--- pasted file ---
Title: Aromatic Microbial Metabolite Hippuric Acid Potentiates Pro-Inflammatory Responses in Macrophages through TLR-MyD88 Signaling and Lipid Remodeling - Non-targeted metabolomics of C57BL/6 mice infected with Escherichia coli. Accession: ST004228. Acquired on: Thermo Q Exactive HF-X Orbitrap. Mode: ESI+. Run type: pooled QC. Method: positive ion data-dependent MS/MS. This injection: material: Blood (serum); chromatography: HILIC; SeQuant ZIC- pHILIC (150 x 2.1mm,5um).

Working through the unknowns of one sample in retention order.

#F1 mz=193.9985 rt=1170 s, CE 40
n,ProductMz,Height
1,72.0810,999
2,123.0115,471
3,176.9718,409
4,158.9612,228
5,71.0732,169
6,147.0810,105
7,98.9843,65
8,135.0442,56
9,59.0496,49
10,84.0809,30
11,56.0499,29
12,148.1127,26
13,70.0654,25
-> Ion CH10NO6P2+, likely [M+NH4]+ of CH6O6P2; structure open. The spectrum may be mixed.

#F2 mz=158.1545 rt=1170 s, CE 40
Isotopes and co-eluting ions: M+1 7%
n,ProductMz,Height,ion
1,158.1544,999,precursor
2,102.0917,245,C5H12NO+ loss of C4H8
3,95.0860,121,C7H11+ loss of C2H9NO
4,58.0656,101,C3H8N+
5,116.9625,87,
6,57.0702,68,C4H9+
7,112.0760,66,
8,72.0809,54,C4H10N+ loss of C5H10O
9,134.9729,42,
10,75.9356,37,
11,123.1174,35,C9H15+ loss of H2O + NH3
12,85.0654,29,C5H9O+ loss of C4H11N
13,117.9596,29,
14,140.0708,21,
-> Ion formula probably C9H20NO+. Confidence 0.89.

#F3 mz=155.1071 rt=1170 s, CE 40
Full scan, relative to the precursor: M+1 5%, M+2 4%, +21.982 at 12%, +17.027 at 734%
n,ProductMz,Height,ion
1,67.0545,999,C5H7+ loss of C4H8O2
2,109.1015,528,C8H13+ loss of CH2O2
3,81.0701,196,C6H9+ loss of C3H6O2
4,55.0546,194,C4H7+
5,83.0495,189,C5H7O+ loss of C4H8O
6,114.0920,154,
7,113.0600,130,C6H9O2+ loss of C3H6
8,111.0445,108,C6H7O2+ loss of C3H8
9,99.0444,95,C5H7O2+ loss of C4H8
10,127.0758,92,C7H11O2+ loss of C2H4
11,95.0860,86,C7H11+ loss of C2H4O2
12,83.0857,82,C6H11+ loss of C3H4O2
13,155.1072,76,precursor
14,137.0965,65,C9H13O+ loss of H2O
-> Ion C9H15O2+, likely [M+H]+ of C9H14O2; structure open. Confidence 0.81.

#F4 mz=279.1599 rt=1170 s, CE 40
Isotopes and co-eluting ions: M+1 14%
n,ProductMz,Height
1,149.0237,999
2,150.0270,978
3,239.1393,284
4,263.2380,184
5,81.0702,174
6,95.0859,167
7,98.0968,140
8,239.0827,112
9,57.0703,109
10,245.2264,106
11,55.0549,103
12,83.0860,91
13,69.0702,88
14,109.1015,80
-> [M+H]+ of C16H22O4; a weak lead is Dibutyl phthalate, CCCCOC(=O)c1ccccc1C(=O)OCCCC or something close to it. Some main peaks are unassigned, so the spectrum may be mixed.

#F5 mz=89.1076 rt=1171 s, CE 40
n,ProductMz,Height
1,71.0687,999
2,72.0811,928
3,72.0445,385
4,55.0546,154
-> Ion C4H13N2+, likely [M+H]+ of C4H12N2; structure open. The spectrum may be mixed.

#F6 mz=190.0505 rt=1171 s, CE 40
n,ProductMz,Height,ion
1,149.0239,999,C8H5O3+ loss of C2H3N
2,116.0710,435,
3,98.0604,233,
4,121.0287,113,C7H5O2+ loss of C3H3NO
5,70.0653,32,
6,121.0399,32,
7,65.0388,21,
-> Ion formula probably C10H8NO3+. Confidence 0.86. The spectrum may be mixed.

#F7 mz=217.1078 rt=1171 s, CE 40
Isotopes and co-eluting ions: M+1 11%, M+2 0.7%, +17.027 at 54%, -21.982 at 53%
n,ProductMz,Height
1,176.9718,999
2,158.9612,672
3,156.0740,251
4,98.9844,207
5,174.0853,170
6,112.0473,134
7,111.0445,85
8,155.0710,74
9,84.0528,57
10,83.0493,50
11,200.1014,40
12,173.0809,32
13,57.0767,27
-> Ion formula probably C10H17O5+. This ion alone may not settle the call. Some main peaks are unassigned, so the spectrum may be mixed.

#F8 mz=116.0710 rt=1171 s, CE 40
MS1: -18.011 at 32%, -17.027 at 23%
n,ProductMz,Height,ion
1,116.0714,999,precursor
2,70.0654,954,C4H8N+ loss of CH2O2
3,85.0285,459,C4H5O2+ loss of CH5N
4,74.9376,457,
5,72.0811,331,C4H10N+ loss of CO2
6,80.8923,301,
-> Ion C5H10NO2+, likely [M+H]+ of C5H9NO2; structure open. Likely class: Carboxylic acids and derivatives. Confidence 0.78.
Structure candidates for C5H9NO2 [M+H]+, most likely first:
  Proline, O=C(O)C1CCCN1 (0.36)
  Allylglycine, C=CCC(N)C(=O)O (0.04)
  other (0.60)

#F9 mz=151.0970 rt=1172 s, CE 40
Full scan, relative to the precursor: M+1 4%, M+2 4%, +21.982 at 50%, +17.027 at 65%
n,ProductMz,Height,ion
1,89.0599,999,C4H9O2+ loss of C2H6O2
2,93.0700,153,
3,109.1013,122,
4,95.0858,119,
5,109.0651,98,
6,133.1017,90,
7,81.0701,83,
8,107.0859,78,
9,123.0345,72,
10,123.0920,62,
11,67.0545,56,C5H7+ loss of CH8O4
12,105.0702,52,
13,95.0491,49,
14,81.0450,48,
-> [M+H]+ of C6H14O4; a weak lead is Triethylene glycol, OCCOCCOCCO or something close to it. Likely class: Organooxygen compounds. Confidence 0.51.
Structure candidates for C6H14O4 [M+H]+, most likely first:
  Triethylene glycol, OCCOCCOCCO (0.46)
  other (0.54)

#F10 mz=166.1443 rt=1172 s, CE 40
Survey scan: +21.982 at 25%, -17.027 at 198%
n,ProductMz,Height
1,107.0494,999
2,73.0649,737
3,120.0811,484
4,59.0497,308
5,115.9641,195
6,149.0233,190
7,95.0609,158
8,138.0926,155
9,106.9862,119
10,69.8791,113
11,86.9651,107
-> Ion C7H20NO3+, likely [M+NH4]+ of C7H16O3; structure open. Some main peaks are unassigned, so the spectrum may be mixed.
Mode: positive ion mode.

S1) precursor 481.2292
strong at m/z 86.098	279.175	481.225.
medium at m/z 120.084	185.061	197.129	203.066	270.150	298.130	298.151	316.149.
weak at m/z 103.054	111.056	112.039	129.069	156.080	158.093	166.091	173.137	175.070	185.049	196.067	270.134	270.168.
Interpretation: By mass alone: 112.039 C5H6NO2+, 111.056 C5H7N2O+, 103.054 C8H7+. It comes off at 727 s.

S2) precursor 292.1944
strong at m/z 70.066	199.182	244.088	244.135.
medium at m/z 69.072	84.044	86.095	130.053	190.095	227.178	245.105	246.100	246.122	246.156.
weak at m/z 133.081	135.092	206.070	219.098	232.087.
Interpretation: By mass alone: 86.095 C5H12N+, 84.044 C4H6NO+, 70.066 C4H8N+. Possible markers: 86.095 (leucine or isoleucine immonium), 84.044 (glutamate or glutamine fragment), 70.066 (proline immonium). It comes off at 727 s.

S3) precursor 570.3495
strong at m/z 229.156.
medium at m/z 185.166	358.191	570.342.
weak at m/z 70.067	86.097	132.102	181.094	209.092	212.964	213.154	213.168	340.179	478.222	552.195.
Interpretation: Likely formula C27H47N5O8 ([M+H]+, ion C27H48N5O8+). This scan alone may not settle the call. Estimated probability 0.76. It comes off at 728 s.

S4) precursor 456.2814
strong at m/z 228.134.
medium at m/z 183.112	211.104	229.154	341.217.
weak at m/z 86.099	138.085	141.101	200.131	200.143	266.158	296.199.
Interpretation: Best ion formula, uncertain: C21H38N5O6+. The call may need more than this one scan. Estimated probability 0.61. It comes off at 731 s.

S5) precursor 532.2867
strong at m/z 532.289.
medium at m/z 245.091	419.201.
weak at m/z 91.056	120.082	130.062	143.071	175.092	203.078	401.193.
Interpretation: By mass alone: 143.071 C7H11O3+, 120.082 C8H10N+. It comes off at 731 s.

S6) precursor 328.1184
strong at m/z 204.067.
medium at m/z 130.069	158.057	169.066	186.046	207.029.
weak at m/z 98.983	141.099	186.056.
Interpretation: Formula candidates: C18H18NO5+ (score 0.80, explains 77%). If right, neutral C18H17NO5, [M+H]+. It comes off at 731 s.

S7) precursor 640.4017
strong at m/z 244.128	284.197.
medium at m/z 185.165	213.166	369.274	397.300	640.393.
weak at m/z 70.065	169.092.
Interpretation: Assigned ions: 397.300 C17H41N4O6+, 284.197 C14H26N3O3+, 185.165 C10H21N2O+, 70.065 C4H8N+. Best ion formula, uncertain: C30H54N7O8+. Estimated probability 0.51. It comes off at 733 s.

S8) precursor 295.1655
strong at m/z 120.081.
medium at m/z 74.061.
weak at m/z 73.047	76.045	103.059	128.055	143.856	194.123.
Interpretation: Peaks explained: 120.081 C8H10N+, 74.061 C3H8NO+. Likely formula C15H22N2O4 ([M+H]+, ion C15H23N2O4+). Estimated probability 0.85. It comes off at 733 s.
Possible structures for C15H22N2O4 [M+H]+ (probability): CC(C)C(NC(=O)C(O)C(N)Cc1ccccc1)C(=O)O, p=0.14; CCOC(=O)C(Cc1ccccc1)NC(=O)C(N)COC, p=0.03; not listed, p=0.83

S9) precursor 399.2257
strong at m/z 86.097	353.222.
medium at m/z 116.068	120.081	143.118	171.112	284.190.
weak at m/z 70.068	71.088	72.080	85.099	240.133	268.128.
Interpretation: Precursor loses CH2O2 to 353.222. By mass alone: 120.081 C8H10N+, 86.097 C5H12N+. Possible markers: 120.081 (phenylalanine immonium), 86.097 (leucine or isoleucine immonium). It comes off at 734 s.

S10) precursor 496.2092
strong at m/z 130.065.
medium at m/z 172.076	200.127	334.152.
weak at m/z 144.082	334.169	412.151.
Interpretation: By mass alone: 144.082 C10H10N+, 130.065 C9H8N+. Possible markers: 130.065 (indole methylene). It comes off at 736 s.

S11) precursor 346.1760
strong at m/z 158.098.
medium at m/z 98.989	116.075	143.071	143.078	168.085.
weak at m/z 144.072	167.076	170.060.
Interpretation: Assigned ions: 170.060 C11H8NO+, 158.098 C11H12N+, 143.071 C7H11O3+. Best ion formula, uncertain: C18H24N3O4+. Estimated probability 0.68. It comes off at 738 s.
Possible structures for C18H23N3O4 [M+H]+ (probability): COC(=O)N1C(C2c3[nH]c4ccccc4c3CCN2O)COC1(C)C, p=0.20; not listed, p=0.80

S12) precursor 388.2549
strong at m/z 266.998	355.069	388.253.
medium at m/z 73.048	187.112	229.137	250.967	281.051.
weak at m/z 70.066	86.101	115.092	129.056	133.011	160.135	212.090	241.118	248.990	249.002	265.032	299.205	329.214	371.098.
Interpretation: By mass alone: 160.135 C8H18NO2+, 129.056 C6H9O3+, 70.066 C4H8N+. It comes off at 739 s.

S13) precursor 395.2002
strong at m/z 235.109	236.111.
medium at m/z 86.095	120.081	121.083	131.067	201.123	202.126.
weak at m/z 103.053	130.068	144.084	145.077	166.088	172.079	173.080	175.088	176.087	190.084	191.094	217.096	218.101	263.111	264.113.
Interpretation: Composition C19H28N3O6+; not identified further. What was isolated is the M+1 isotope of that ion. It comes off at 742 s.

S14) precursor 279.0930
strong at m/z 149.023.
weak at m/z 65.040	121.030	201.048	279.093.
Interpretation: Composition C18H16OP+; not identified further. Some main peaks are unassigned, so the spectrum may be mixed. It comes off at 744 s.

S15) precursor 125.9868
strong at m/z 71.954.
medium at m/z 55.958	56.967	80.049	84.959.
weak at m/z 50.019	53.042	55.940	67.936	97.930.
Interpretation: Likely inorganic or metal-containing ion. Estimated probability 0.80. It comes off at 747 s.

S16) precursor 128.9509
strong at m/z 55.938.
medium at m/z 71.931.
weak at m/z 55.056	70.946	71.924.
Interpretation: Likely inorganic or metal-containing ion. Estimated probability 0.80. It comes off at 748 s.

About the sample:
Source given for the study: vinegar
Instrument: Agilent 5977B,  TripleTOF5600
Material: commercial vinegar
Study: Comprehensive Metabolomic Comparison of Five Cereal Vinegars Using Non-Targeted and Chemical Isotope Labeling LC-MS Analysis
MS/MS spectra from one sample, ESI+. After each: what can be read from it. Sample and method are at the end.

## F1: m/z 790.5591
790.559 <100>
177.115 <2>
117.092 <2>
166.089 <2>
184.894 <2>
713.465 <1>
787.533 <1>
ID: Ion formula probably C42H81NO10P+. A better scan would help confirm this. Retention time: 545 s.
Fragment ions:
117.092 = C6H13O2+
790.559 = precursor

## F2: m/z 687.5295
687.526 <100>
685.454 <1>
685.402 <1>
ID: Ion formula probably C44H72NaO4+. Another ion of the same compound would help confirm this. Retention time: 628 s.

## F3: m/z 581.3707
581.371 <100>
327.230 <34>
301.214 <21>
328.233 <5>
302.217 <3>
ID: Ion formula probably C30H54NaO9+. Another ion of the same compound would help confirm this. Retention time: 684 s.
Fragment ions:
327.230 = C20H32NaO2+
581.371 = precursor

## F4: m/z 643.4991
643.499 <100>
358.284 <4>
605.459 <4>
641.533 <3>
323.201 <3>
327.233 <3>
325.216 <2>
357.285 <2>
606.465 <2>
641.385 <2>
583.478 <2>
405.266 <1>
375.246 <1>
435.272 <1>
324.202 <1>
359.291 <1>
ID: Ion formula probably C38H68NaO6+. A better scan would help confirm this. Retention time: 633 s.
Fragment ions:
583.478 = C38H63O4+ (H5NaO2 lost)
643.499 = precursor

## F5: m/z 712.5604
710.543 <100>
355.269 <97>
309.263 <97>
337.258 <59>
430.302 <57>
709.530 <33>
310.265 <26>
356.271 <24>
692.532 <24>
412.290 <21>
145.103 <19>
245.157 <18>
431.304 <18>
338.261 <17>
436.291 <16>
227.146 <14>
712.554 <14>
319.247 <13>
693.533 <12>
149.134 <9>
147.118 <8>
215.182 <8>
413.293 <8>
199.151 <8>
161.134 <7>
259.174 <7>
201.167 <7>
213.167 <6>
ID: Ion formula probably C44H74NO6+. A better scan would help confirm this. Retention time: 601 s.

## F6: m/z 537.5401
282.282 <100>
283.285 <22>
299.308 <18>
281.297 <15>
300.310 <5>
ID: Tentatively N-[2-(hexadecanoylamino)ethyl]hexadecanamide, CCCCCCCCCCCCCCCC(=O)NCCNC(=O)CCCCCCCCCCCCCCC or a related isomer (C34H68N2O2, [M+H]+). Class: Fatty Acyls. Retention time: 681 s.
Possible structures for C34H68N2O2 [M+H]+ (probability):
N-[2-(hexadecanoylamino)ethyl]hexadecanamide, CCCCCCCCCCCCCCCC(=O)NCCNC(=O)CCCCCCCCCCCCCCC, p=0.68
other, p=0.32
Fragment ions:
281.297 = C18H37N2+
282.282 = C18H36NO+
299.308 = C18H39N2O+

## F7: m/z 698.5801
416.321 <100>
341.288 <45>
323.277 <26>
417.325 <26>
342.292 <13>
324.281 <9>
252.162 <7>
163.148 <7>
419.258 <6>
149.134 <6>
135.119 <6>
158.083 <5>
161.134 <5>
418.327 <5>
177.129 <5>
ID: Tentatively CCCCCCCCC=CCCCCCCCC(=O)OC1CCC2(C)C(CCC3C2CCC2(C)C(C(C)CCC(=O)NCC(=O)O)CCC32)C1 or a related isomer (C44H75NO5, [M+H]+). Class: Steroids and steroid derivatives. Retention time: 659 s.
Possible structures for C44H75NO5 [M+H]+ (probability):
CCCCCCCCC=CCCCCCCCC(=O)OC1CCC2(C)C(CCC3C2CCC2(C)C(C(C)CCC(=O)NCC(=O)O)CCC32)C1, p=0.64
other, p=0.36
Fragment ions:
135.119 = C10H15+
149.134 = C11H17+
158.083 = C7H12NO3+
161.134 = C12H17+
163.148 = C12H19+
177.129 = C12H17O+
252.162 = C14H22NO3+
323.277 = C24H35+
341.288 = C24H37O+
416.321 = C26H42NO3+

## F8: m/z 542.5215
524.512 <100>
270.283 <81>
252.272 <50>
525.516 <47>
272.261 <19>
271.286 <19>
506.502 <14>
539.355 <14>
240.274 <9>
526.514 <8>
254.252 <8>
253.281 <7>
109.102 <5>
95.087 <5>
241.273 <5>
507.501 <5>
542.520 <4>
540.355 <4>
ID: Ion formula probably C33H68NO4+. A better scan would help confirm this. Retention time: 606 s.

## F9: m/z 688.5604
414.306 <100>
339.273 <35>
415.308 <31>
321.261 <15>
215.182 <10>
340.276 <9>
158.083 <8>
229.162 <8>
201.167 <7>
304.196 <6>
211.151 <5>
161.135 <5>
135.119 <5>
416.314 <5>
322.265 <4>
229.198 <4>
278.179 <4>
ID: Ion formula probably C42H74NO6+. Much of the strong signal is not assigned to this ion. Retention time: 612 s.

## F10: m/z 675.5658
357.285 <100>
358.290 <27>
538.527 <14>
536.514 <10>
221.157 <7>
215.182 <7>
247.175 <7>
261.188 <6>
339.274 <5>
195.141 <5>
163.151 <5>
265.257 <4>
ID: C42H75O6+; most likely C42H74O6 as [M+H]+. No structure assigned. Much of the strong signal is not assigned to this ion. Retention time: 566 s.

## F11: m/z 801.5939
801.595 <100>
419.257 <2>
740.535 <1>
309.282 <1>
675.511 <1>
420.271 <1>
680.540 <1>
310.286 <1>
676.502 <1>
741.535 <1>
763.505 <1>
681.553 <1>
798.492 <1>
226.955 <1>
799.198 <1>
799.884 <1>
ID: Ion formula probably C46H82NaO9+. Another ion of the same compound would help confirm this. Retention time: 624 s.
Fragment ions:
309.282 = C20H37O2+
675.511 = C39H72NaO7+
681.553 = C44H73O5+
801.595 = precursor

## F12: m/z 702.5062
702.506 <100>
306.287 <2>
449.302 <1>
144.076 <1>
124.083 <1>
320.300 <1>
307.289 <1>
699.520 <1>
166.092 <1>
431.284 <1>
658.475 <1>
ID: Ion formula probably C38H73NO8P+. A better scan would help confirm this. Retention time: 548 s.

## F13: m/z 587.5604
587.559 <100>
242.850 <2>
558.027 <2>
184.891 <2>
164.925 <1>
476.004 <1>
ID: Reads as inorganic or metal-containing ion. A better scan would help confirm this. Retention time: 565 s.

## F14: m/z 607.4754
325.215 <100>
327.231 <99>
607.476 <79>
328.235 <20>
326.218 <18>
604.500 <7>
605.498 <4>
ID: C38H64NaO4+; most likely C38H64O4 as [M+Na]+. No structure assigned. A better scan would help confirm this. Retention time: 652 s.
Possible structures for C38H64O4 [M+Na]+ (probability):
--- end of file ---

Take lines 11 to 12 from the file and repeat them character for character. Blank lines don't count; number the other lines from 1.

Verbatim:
7,98.9843,65
8,135.0442,56